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Know your watershed!
Learn more about your watershed. Find out here what watershed you live in!
The City of Columbia, Missouri has 15 watersheds located within the city limits. The largest watershed is the Hinkson Creek watershed. The Hinkson drains roughly 88.5 square miles of land, all in Boone County. Hinkson Creek itself is 26 miles long, originating east of Hallsville and traveling southwest through the city to join Perche Creek in southwest Columbia. Several large tributaries spill into Hinkson Creek within the Columbia area. Grindstone Creek and Hominy Branch originate from the east, Flat Branch and County House Branch drain the interior of Columbia, and Meredith Branch and Mill Creek drain the western portion of Columbia.
Interactive Watershed Maps for Columbia, Missouri
(Find your watershed by address. See your Major, Secondary and Immediate Watersheds.Type in your address, then scoll down the left hand side bar of the page to view your watershed. )
Other Maps and Information:
Boone County, Missouri - Bonne Femme Subwatershed Map
Center for Applied Research and Environmental Systems website, select 'Columbia' from the list to get you started. An interactive mapping tool that allows you to view aerial photos, topographic maps, floodplains, and many more features.
- Video - Anatomy of a Stream. Everyone lives in a watershed!
The anatomy of a stream is a complex subject which affects the entire community now and in the future. Learn more from local experts.
How a Watershed Works
Understanding the hydrologic (water) cycle is critical to understanding the concept of the watershed. Without the water cycle, watersheds would cease to exist. It is the water cycle at work that gives us, here in Columbia, the seemingly endless supply of water we enjoy.
Although three-quarters of the Earth is covered by water, the percentage of freshwater that is available for everyday human use is very small. Clean freshwater is even more scarce. While both salt water and freshwater are essential parts of the water cycle, the freshwater that most of us use in our daily lives makes up less than 1% of all the water on the planet. Because the "same" water is recycled year after year, contamination or overuse of this valuable resource can create both short- and long-term problems. Protection and conservation, on the other hand, may help maintain a supply suitable for plants, wildlife, and human uses. Understanding how water evaporates, collects, flows and circulates is the first step in this protection effort.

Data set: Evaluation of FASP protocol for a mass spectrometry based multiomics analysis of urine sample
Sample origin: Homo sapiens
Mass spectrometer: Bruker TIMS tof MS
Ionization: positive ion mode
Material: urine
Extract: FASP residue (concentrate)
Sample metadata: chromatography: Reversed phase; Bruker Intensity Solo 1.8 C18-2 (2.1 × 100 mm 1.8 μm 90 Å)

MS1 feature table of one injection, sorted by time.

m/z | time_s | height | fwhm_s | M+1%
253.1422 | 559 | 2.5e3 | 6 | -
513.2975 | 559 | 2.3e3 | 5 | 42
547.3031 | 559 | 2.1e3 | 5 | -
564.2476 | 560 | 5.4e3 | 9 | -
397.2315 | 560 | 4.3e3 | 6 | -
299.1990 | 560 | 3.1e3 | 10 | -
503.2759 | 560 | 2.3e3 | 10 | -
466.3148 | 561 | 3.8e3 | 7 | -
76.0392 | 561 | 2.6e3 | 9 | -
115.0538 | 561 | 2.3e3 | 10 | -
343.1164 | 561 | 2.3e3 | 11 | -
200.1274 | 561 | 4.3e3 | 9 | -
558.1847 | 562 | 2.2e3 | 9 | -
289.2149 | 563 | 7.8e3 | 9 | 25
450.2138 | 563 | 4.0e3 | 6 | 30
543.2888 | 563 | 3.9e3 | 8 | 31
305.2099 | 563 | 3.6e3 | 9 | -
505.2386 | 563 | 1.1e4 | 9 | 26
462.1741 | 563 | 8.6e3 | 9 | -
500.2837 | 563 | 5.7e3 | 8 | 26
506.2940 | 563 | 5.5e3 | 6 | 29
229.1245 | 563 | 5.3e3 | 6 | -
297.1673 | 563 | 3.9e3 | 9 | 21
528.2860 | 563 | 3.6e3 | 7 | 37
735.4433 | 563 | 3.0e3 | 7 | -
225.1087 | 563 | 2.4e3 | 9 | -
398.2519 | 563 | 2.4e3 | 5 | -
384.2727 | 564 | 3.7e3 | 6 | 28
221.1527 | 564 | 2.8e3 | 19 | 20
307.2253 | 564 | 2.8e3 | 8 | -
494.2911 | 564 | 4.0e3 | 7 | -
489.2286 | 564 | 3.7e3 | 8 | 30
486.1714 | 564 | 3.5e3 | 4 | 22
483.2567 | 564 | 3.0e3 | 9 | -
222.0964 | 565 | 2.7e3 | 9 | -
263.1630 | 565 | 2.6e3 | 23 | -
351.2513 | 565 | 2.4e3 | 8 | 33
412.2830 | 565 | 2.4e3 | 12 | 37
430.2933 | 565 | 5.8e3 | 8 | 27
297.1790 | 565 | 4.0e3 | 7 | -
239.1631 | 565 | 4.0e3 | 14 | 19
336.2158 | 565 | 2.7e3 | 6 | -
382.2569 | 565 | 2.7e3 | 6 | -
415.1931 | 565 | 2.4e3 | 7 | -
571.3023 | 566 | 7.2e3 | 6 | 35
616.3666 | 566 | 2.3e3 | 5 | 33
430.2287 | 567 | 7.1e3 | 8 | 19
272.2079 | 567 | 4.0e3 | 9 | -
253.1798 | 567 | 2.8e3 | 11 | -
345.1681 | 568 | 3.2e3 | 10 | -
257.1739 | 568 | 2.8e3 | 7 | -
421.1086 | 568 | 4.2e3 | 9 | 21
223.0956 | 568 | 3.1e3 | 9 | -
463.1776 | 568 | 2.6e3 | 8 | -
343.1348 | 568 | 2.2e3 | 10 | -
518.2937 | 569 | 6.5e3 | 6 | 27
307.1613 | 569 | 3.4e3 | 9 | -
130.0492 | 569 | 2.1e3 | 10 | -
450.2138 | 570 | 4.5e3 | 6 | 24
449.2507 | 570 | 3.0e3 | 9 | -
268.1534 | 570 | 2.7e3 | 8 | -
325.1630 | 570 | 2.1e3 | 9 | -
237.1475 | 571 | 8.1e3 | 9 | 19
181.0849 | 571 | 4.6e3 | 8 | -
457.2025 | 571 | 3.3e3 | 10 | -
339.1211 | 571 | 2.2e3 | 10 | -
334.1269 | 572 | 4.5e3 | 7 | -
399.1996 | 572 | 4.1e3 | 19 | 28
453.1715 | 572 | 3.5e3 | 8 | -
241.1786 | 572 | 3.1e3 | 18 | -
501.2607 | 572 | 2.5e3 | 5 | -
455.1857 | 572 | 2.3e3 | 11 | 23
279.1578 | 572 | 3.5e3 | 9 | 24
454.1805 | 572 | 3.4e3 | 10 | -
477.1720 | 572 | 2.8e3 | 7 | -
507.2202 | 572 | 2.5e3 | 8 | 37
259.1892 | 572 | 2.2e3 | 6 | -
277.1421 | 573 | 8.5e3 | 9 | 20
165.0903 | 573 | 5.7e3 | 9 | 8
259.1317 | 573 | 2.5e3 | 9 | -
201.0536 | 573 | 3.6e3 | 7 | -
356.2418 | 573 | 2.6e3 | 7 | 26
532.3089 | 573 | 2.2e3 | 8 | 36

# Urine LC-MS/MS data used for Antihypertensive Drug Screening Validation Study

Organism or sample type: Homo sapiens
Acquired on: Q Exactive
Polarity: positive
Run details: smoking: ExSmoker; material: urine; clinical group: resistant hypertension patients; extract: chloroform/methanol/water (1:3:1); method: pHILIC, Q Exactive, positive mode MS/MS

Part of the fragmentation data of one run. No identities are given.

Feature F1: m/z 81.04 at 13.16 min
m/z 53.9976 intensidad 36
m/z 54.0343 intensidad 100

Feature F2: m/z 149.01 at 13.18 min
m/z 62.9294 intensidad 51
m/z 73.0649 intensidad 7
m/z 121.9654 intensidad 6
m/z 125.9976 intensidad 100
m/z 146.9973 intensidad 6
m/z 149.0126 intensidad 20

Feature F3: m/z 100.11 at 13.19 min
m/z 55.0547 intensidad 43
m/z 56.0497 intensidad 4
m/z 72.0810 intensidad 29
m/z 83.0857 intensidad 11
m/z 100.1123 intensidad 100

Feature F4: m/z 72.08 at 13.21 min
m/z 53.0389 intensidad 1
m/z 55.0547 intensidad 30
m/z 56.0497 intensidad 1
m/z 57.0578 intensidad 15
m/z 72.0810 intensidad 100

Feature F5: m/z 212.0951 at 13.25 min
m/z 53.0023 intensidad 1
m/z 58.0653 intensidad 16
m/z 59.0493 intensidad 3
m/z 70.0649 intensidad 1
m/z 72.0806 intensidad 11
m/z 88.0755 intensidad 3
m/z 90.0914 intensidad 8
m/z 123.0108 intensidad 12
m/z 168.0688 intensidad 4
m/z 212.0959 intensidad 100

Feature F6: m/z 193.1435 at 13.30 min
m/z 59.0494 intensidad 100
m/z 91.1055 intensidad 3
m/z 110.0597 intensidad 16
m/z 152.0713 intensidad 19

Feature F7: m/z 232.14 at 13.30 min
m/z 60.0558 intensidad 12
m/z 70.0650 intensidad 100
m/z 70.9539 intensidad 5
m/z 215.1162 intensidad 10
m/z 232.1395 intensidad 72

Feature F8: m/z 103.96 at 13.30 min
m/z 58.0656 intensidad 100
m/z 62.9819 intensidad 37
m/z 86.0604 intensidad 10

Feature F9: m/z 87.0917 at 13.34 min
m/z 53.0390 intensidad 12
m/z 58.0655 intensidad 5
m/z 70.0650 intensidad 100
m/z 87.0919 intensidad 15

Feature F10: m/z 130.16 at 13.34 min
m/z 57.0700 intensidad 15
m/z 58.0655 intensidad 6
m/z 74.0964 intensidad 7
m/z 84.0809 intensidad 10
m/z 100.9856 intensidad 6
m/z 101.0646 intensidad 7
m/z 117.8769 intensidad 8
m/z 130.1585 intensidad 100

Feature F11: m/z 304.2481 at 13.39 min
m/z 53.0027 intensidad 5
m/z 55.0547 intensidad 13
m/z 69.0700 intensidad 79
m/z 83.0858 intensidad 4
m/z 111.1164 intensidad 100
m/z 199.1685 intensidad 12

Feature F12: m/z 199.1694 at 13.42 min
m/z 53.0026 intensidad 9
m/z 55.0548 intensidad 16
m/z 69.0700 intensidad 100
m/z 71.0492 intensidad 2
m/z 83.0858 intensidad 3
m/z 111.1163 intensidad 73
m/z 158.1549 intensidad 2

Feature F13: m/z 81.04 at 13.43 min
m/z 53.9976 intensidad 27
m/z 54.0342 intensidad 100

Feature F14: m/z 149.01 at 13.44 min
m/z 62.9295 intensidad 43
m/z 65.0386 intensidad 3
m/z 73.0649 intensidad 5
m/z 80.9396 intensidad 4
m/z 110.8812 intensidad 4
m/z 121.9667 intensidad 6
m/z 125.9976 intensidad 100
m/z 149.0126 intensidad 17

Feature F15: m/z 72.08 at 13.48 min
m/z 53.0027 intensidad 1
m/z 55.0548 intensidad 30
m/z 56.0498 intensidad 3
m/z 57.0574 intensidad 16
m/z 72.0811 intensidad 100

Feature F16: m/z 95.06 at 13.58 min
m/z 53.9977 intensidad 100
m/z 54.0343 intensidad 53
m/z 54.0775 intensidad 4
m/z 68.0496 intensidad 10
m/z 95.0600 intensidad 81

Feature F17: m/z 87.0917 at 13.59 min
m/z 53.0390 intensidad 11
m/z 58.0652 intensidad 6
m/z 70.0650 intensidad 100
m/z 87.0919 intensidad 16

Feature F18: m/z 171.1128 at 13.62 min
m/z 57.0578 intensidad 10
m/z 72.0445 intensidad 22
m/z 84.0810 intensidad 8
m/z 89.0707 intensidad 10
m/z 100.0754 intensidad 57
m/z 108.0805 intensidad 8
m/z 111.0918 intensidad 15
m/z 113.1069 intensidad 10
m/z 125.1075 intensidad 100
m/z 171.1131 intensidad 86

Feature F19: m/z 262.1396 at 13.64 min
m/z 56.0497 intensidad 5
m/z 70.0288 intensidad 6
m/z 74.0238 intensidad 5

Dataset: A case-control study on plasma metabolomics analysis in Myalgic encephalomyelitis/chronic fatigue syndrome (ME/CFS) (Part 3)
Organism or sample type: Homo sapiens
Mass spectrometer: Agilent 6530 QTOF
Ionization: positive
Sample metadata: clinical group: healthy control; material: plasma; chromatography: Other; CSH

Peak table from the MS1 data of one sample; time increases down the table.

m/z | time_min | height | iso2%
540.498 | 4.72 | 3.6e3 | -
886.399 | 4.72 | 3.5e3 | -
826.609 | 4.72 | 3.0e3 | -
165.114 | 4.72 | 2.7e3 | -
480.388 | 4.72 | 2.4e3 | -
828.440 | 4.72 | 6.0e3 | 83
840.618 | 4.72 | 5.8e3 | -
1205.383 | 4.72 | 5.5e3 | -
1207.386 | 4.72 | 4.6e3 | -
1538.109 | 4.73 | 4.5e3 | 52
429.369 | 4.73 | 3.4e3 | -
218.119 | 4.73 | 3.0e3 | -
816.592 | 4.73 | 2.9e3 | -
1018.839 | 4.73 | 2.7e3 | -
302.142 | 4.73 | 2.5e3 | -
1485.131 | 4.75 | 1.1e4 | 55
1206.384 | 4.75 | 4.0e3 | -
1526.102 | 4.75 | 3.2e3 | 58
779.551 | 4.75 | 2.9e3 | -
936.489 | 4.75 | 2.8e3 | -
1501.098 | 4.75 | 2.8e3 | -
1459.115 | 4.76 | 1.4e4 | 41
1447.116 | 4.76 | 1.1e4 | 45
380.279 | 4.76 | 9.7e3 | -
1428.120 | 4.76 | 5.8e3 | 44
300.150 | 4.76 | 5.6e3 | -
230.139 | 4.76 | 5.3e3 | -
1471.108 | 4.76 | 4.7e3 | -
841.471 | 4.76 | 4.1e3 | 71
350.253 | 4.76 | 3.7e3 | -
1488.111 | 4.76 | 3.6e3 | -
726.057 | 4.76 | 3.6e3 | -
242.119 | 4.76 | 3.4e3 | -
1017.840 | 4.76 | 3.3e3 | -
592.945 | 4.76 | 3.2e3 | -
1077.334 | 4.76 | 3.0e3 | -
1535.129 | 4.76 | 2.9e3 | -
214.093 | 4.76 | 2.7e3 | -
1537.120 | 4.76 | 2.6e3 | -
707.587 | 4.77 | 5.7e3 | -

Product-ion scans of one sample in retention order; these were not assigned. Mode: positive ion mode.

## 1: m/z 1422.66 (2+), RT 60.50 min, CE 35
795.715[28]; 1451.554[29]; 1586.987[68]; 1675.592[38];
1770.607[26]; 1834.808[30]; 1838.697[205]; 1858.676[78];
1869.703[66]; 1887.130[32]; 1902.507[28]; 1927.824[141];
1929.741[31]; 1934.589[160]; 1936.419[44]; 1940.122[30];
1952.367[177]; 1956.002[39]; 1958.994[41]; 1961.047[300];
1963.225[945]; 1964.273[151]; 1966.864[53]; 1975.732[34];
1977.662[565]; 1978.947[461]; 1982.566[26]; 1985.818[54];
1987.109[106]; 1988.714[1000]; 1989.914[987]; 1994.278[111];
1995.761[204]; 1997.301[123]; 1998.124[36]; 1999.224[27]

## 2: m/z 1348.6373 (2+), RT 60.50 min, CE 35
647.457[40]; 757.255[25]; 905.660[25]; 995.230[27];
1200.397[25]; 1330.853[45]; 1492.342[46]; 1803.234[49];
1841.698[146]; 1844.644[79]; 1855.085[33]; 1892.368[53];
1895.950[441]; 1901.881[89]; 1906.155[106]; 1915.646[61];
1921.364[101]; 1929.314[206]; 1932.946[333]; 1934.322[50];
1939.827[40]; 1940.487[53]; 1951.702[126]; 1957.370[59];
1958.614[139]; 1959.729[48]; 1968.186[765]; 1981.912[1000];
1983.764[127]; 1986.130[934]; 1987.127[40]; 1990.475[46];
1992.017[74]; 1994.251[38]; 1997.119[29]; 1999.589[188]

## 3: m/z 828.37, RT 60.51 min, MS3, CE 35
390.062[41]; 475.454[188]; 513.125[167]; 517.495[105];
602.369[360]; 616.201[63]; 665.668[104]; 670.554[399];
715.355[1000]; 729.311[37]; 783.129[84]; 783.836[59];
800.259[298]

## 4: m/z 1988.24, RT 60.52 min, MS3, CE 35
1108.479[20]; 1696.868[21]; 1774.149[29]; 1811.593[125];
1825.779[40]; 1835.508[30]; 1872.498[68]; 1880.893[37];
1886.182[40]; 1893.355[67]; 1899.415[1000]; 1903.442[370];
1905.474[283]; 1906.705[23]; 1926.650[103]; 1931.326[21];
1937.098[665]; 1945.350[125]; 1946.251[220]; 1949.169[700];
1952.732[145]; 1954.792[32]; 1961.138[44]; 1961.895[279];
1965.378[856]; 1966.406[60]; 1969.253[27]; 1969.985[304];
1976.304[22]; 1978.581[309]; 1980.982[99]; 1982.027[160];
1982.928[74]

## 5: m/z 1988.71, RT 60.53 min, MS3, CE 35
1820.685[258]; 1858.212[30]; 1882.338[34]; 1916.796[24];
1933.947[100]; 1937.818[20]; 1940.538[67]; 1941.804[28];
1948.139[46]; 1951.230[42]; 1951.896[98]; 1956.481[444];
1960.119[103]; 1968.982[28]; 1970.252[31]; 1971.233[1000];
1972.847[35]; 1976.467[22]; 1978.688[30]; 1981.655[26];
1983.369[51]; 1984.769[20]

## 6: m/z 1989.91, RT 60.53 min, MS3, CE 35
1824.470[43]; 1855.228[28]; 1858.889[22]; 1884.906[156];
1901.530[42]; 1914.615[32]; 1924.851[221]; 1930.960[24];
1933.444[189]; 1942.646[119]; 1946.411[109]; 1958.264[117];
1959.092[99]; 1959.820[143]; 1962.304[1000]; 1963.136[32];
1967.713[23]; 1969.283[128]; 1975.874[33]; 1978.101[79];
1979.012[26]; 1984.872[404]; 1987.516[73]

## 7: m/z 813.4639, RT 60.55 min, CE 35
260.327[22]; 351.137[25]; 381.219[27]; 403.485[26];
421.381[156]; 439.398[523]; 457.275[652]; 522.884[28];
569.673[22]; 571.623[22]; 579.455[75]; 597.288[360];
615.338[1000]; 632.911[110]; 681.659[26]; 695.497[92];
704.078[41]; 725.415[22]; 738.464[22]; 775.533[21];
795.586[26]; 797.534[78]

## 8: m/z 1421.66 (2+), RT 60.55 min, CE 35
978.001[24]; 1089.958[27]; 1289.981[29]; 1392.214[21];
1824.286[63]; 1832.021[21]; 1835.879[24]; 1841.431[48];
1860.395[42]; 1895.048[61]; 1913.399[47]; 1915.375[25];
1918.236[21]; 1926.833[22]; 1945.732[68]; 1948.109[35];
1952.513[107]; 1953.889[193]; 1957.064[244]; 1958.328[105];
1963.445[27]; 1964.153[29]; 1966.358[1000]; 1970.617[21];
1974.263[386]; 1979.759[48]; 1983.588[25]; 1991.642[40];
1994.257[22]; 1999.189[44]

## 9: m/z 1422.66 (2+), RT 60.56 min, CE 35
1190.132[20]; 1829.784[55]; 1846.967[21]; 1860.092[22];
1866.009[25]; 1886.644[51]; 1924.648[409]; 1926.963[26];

Watershed refers to the land over and through which water flows to reach a common water body. It has two components - surface drainage and groundwater drainage. An underground drainage area is sometimes called a groundwatershed. Just as surface water flows over the surface of the land in response to gravity, groundwater flows through permeable soils and fractures in bedrock in response to gravity. Groundwater, however, flows much more slowly. A surface watershed divide is the set of points separating one watershed from another. Surface watershed divides are usually mountains and high points of land. Groundwatershed divides separate groundwatersheds from each other. Surface watershed divides may be in different places than groundwatershed divides.
The water follows gravity and the contours of the landscape. A watershed is identified by the name of the water body that serves as the collecting basin for that drainage are. All land is a part of some watershed! Not only do streams and rivers flow to a collecting basin, but so too do the impacts that humans have upon those waterbodies. Human activities that impact the quality of the river water flowing into a basin also impact the basin itself.